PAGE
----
Managing my money
Managing my money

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Managing my money

7.1.3 Understanding the new flat-rate pension

From April 2016 there’ll be a single flat-rate state pension.

How much is this worth? How many years of National Insurance contributions do you need to receive it? What happens if you haven’t paid enough in contributions?

Work through the sums in this video and see what’s likely to be the overall effect on people’s saving habits.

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Martin Upton
From April 2016, the current state pension system will be replaced with a new single flat-rate pension. At 2014-15 rates, this is worth 151.57 pounds a week. To get the full amount, a person needs 35 years of National Insurance contributions or credits.
If they have less than 35 years, they get 1/35th of the pension for each year, except that they must have a minimum number of years of contributions, which is expected to be 10, to get any state pension at all. So, work out how much pension someone would get with 33 years of National Insurance contributions. Well, someone with 33 years of National insurance contributions and credits would get 33/35 x 151.57 pounds = 142.91 pounds a week of state pension.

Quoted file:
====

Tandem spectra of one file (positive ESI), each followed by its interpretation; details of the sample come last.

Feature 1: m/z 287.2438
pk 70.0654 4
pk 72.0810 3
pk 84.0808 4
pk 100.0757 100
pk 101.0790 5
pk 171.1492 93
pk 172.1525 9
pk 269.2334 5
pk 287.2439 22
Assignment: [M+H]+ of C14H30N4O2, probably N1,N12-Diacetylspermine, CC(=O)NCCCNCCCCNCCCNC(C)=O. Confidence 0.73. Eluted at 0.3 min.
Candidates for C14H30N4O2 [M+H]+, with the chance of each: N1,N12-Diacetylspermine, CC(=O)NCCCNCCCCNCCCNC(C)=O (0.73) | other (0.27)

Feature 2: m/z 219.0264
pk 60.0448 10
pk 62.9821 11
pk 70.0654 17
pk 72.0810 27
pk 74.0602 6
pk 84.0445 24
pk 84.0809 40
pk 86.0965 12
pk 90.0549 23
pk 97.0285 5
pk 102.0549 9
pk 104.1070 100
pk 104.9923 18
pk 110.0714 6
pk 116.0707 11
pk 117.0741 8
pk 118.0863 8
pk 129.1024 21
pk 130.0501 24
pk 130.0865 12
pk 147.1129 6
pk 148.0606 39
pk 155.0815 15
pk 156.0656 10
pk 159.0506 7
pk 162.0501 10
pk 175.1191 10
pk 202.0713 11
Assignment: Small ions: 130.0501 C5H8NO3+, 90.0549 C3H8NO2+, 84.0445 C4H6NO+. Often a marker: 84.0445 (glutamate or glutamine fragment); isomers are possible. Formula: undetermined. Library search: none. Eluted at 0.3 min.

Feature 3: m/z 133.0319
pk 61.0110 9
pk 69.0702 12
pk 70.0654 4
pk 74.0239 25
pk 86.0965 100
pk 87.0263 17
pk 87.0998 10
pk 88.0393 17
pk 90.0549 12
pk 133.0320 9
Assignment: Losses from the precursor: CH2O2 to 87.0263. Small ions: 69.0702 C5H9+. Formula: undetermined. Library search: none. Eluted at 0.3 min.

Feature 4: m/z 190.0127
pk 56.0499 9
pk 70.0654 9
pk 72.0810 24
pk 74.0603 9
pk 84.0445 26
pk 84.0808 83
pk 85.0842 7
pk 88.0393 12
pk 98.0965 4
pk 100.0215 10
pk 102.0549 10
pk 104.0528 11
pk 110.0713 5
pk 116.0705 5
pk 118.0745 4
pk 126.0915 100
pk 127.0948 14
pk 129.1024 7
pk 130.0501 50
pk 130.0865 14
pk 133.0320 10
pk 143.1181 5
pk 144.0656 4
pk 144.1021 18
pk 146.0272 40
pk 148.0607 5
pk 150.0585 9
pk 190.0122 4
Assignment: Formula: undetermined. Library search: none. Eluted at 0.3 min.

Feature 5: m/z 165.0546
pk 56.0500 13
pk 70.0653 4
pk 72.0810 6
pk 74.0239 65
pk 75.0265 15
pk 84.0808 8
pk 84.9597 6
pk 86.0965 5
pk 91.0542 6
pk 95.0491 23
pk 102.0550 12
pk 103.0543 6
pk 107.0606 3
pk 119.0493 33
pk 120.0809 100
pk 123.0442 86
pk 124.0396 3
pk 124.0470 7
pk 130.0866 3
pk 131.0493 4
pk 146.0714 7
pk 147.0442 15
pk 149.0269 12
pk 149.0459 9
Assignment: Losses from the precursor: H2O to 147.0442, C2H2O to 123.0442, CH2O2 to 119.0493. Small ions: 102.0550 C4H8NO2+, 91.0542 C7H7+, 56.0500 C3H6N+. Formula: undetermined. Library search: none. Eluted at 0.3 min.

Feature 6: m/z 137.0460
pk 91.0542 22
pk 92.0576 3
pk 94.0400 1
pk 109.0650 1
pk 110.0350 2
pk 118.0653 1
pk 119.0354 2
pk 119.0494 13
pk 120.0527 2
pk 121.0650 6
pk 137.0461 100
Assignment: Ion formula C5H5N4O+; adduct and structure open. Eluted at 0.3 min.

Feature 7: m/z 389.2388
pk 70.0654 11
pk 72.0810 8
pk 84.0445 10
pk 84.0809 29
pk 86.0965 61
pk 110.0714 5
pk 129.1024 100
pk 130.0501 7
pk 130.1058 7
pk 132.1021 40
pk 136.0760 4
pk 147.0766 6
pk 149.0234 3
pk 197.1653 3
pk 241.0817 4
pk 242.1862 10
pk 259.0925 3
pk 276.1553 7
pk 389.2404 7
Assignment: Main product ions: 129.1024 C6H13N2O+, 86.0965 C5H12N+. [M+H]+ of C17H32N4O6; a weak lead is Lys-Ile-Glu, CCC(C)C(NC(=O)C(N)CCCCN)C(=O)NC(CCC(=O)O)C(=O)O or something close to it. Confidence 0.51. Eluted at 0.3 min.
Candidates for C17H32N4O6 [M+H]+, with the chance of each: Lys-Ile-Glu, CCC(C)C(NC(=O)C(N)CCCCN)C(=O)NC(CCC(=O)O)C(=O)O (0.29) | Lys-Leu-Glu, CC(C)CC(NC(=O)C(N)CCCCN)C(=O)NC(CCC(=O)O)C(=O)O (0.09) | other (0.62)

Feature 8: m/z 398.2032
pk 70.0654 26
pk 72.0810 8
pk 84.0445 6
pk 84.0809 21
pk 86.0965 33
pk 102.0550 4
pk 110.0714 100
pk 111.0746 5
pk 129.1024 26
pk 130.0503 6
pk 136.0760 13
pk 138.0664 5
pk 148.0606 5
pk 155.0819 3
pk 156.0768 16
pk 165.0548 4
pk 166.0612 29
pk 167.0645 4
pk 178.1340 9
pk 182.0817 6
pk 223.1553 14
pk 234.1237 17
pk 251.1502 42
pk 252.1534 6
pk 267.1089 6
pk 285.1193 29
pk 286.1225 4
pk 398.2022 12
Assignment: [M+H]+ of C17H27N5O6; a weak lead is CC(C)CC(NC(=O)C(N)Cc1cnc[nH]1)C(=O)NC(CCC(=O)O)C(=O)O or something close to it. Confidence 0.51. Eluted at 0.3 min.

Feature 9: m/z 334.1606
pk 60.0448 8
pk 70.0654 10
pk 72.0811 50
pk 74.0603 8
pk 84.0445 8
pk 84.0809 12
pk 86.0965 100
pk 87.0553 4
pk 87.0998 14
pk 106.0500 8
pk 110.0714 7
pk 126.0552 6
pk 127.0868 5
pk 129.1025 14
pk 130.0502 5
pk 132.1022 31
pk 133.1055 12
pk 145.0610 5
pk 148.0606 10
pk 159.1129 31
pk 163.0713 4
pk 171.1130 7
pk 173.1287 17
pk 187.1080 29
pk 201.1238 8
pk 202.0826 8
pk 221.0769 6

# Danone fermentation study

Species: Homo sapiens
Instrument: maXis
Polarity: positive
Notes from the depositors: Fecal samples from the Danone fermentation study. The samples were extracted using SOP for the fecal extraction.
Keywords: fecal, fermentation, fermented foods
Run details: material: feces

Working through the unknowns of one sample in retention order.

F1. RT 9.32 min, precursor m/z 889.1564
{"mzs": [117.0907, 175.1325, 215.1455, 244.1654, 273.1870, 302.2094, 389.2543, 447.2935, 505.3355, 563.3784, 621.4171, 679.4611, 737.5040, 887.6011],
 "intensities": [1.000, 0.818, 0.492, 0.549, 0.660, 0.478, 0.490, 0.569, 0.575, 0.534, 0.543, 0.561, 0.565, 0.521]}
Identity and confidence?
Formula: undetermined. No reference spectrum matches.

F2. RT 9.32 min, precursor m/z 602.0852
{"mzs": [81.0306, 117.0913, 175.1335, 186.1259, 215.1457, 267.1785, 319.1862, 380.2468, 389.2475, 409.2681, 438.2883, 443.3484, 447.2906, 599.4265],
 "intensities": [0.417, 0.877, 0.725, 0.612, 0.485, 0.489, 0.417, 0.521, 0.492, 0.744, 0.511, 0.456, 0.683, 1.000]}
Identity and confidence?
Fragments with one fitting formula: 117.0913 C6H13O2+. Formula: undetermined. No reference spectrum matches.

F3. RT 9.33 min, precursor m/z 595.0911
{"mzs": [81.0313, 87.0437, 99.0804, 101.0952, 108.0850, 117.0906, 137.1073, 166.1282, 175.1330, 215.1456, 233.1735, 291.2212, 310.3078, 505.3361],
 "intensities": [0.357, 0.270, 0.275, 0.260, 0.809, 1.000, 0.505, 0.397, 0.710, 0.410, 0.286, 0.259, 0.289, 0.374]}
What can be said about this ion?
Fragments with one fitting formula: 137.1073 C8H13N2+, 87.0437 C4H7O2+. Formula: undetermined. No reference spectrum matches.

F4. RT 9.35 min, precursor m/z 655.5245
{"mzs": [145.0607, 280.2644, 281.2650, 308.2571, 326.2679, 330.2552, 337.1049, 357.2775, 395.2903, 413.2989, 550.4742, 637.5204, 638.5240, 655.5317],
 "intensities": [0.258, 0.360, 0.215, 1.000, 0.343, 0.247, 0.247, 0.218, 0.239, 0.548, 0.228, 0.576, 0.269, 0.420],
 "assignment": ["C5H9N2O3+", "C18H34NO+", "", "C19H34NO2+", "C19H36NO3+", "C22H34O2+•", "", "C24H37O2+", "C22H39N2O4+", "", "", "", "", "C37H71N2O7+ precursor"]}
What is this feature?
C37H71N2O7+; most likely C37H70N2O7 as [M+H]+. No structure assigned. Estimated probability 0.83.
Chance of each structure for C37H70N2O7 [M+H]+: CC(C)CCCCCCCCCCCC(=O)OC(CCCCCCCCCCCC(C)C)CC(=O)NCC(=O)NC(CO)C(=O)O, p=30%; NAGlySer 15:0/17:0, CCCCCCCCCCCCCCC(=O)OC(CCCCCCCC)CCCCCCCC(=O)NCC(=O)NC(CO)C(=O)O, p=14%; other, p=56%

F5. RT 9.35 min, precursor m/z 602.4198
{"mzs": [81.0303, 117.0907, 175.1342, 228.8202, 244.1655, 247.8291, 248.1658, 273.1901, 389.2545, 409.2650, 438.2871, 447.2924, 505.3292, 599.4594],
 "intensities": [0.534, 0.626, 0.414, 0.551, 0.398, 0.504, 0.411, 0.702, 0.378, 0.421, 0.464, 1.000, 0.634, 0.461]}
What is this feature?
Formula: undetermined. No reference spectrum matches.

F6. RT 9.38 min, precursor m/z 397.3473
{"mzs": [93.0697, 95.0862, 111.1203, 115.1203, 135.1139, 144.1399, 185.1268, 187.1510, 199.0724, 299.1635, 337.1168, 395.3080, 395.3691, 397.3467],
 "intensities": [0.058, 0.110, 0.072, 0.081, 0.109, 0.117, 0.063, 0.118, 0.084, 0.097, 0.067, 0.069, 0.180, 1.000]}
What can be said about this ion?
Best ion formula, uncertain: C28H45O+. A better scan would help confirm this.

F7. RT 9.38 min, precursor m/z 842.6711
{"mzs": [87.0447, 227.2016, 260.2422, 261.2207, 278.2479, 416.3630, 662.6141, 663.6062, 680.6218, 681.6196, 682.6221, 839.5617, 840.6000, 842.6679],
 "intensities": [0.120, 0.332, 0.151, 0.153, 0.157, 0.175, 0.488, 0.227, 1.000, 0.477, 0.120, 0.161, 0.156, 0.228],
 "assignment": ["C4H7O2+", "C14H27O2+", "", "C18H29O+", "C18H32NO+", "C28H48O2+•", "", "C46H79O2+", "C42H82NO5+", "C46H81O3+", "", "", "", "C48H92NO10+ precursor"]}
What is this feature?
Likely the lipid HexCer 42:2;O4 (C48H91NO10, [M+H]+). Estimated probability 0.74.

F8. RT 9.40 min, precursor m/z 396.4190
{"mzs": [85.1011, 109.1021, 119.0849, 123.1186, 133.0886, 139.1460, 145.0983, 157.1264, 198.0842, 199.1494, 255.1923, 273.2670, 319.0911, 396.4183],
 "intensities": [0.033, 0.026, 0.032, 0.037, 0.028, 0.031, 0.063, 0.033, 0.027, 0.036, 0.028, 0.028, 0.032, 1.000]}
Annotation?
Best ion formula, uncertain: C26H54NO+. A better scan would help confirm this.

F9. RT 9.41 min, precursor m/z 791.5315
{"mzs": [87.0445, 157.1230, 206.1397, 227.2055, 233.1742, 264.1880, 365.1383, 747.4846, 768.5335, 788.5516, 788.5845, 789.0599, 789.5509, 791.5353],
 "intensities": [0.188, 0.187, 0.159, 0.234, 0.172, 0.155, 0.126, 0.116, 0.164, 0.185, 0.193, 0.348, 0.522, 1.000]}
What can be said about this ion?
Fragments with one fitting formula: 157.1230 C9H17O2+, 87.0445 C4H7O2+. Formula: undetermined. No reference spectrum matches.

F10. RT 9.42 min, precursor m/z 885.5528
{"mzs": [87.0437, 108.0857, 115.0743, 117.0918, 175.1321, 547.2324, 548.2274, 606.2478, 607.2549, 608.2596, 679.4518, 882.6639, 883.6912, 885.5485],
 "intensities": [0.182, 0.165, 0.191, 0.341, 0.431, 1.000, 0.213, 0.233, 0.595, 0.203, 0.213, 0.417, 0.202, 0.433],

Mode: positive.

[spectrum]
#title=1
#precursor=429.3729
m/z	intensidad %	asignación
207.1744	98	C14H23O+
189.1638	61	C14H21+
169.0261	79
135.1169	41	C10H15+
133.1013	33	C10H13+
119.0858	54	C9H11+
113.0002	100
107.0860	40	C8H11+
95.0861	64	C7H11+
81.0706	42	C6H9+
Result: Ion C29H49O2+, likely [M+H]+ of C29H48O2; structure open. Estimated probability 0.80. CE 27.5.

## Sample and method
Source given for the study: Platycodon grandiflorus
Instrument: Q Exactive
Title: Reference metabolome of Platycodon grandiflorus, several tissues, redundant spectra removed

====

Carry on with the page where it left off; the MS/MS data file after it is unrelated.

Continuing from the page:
The government reckons a single person needs a minimum of 148.35 pounds a week to live on and will therefore provide means-tested benefits if actual income is less than this. Since the new flatrate is more than this minimum, someone qualifying for the full state pension should not need to claim means-tested benefits. Therefore any extra saving they make for retirement feeds straight through to a higher retirement income with no benefits to be lost through a means test. But bear in mind that only 35 years are required for the full pension. So someone with a working life of say 52 years could have 17 years' worth of gaps in their record before their state pension is reduced.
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